History for 1963: The Dream, 50 years later
August 28 this year (now less than two weeks away), the 50th anniversary takes place of what is now widely held to be a signature American moment: Martin Luther King’s “I Have a Dream” speech in Washington, DC.
FIFTY? Really? My first reaction to all the 25, 30, 40, and now 50th anniversary of this stuff that has occurred in MY lifetime is a reminder to me of how “old” I am . But more importantly, I’ve been around for quite a bit of significant history, and like many of us in this “Boomer” generation, will begin to realize some of the important pieces of moving on in years (although, on this one, I was a bit young to be able to grasp at the time. It took me another 15 years when I was in college to start bestowing on it the significance that it was to have in the years ahead).
Aside from its significance as a key moment in bringing the attention of the country to the issues around Civil Rights in this country, and celebrated as a historic leap forward on many of our country’s checkered past in race relations, many are now asking about the “Dream” that MLK articulated. Where is it being fulfilled, and where is it being “dismantled” or challenged?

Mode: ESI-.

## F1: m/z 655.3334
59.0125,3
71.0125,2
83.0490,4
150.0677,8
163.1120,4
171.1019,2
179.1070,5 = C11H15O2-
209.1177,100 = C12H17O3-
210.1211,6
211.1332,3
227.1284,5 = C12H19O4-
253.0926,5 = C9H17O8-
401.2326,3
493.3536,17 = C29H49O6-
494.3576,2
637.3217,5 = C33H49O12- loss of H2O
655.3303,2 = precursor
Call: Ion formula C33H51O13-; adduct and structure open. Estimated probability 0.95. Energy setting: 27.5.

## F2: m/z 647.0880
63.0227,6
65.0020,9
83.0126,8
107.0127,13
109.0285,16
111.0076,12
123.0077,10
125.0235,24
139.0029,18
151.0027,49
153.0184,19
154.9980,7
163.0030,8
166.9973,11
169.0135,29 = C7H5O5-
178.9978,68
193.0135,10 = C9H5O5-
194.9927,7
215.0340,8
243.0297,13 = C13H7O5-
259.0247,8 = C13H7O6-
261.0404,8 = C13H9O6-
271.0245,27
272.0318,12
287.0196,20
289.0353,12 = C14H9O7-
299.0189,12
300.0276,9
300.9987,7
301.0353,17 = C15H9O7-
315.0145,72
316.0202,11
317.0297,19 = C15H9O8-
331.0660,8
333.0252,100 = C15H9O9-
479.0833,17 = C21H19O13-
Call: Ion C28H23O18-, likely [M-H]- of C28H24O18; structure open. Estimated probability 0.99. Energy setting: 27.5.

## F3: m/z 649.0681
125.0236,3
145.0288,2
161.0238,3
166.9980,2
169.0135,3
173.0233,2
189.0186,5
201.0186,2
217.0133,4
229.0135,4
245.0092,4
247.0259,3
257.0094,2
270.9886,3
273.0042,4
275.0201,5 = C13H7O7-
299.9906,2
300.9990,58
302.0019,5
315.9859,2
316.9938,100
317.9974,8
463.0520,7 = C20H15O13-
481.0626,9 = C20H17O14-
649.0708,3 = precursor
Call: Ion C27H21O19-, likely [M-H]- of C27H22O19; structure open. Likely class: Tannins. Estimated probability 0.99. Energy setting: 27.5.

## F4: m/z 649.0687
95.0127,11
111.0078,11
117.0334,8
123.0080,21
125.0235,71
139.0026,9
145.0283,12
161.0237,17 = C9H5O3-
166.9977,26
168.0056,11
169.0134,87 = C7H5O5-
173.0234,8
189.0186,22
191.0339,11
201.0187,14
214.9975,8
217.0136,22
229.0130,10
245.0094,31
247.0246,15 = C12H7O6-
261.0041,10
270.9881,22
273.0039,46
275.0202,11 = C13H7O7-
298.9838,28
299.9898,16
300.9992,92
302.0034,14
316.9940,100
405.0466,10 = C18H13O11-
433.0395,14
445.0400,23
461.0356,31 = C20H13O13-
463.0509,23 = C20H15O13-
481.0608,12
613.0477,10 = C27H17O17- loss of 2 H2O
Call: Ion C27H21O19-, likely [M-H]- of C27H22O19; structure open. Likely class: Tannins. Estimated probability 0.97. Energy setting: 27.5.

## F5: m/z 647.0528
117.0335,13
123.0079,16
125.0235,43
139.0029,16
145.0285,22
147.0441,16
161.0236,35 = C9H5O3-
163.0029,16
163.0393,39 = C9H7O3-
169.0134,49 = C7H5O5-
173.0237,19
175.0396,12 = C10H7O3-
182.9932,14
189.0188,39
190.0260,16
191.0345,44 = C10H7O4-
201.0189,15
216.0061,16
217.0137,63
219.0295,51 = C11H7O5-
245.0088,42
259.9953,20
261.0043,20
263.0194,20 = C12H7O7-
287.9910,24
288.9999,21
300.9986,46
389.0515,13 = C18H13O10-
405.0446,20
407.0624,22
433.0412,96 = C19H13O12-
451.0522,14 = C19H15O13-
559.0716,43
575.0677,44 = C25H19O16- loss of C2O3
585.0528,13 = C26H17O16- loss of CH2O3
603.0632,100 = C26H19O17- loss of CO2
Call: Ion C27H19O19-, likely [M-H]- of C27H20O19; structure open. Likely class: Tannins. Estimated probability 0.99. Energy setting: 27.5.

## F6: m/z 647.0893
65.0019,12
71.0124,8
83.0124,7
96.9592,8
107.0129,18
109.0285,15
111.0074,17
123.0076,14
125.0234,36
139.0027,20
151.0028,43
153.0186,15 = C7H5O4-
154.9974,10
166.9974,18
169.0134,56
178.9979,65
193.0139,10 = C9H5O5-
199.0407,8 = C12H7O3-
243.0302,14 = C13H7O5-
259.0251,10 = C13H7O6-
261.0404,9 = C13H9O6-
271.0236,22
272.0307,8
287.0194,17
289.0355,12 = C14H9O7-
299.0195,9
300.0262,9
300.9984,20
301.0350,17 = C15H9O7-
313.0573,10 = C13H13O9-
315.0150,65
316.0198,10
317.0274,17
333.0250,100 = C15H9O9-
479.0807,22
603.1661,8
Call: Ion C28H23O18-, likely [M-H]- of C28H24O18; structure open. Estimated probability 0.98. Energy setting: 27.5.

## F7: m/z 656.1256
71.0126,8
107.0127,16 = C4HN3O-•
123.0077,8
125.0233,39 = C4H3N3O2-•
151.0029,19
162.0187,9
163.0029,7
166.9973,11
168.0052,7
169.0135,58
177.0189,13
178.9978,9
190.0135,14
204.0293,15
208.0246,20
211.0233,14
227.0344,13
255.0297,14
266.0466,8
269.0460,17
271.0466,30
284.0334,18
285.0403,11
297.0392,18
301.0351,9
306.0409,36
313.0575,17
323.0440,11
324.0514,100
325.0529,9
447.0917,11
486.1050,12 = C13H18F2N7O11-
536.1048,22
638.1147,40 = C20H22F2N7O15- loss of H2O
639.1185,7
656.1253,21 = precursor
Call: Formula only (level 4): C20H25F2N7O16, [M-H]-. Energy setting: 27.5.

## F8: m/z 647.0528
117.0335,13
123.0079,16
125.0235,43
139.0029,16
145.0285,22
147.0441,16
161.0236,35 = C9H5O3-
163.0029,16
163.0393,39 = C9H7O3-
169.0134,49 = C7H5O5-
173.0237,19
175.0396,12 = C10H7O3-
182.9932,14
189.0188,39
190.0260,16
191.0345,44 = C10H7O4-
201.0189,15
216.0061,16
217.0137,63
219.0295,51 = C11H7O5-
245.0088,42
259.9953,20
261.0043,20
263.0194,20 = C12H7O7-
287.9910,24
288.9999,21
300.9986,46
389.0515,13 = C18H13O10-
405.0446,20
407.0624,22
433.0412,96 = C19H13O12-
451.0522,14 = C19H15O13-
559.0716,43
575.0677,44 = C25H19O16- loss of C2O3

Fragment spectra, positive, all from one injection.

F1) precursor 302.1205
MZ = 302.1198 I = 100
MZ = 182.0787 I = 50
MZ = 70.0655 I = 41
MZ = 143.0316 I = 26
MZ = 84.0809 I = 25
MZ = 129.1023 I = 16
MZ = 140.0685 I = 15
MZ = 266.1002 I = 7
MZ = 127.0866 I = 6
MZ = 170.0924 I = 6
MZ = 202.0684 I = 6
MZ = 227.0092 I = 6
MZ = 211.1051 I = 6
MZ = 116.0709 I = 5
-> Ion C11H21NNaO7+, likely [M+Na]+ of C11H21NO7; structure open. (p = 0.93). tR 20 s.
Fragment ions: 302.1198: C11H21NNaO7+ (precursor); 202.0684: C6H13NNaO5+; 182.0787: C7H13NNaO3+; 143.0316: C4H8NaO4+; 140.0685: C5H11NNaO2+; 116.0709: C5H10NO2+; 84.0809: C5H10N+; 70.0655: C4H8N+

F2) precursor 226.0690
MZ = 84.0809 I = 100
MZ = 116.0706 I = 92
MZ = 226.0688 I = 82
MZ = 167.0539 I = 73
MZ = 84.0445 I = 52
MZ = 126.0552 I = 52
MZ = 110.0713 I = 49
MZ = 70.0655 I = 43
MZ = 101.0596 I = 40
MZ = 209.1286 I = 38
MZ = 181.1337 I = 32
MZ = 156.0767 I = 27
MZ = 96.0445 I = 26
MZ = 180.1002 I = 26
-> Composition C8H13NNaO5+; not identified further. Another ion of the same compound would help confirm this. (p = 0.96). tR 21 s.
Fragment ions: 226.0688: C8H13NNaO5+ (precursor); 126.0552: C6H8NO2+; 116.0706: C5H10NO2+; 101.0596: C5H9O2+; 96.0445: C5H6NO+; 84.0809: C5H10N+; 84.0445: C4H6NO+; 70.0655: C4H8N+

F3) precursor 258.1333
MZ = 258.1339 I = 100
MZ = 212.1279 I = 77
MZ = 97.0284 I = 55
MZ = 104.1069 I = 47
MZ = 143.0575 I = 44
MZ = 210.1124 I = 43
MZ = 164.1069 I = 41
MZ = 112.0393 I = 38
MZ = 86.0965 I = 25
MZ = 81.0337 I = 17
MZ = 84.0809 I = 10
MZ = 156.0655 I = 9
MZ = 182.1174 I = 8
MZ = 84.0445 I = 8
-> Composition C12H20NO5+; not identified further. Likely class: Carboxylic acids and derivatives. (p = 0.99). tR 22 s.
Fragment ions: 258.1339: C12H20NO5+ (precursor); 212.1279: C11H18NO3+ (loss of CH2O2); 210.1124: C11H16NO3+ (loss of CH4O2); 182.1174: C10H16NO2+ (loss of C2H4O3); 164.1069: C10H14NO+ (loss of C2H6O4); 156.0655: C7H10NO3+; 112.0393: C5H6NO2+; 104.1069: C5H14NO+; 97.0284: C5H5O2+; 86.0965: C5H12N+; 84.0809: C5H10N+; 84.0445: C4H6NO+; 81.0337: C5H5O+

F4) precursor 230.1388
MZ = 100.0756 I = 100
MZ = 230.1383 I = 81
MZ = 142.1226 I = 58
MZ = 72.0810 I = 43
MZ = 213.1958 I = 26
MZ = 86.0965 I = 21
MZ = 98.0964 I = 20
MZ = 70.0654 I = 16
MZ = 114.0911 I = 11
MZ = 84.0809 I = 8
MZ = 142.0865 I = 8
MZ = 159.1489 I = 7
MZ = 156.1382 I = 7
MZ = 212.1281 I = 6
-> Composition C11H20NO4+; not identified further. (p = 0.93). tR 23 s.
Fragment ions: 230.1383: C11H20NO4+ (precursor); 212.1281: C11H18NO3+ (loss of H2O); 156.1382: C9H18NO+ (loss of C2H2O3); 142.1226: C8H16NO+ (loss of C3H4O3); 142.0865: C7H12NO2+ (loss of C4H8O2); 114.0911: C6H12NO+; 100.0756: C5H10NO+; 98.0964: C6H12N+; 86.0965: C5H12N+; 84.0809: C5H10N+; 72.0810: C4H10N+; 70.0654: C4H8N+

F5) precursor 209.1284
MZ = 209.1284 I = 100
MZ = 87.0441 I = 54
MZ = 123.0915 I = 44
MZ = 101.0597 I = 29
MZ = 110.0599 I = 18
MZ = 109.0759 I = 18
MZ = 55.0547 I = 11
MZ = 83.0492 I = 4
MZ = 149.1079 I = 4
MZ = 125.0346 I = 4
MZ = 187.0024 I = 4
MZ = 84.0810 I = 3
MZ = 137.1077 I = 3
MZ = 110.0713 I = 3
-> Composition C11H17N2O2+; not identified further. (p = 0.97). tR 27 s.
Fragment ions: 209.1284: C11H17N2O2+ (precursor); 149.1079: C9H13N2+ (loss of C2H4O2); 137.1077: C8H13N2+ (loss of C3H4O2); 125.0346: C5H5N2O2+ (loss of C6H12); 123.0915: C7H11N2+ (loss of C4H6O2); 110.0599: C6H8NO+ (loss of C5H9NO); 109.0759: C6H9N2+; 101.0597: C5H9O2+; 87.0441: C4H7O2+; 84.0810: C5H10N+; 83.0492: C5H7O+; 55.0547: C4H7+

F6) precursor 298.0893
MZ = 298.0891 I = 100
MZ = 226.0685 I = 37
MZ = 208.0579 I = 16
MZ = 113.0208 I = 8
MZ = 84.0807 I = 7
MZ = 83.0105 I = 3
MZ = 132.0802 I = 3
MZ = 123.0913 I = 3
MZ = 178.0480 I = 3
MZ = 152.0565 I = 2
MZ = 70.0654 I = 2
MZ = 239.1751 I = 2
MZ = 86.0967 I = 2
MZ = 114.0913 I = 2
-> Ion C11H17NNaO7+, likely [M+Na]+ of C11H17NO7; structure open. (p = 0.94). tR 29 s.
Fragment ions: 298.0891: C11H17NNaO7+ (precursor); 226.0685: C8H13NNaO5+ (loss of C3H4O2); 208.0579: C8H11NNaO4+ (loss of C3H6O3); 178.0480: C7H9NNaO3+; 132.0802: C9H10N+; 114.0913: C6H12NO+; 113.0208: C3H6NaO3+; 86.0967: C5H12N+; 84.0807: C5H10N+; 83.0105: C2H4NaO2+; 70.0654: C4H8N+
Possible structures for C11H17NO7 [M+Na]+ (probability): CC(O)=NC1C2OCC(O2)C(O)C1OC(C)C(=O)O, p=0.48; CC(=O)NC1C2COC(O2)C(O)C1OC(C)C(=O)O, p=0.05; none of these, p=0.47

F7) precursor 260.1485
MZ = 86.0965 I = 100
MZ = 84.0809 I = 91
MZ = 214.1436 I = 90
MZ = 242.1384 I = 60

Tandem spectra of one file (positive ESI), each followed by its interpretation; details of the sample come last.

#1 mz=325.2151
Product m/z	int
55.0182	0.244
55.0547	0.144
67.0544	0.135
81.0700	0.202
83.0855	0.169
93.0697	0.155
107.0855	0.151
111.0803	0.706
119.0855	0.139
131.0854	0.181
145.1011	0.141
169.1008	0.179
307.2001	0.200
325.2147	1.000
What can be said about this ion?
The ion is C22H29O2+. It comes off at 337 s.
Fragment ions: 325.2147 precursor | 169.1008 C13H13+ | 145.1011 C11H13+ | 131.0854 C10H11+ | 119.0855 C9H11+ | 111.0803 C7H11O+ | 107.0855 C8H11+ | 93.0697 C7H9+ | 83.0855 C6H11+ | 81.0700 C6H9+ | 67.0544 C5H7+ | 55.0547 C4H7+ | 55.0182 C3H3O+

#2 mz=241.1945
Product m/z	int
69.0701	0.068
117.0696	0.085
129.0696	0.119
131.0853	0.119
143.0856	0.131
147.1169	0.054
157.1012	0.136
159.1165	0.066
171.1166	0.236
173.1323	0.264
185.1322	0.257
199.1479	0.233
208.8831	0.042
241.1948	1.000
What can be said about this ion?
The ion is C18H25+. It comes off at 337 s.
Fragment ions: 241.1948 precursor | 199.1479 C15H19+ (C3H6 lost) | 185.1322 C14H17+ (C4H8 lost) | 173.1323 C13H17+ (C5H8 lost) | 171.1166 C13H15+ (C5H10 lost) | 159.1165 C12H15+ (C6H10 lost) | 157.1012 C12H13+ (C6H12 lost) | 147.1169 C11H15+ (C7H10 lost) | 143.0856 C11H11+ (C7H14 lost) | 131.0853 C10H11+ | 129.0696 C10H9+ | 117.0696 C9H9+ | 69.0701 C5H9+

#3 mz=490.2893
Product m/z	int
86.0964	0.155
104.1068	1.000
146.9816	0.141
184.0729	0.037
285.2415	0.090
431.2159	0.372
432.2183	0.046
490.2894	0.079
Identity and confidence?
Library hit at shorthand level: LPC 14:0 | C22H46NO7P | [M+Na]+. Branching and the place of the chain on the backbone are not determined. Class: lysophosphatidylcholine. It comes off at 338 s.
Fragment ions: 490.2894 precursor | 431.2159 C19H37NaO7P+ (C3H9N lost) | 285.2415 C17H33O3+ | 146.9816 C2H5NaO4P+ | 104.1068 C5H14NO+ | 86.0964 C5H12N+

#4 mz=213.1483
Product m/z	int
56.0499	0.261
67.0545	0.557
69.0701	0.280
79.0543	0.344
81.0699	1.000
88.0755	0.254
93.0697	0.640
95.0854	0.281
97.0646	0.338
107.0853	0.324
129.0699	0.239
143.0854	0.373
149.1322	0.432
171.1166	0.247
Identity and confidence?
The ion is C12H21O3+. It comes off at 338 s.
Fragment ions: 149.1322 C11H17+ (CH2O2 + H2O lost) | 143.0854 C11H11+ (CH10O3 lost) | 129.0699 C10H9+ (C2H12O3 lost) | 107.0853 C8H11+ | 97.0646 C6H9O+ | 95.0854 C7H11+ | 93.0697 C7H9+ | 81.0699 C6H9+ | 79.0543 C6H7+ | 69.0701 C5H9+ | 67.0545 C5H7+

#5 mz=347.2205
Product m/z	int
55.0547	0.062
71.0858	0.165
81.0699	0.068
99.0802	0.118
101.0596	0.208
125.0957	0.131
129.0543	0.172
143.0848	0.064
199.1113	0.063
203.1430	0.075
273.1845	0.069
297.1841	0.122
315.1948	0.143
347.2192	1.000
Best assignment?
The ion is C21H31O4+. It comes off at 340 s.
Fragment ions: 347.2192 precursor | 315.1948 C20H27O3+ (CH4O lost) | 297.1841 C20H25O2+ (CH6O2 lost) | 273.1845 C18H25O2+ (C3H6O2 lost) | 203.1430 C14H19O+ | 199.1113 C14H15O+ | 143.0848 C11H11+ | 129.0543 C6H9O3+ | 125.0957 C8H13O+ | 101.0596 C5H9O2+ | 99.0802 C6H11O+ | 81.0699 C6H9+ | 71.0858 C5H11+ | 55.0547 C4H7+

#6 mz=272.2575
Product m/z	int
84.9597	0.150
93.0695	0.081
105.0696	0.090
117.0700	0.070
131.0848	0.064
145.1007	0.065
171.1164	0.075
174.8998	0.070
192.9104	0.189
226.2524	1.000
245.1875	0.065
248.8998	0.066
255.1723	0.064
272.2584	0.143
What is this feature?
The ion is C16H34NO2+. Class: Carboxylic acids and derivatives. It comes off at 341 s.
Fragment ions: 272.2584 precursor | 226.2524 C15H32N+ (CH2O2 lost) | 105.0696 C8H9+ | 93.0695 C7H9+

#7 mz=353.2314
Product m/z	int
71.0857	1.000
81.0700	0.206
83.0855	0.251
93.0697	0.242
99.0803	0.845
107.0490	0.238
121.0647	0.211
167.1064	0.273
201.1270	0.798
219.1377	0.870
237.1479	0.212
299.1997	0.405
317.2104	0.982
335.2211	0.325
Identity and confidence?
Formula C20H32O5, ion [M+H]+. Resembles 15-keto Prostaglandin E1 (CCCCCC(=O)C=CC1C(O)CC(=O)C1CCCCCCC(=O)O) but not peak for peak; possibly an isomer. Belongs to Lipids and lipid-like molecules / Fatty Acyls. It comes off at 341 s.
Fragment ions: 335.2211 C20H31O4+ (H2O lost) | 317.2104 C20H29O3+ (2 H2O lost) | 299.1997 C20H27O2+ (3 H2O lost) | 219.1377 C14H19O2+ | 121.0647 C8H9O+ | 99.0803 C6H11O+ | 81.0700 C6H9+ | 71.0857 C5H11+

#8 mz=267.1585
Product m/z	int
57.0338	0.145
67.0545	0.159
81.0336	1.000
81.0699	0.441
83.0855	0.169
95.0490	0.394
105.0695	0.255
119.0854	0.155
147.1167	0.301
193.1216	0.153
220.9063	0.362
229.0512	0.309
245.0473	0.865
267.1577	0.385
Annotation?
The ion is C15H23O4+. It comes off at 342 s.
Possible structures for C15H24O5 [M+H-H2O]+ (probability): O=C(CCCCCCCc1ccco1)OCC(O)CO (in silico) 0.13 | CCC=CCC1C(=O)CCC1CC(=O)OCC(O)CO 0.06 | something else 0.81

I expect that we will hear conversations about this increasingly over the next two weeks, until Wednesday the 28th of August, 2013. It is a worthy and necessary conversation. I want to say more, but I’m trying to stay on the level of memory and what democracy means to us. What reflections does this anniversary occasion for us?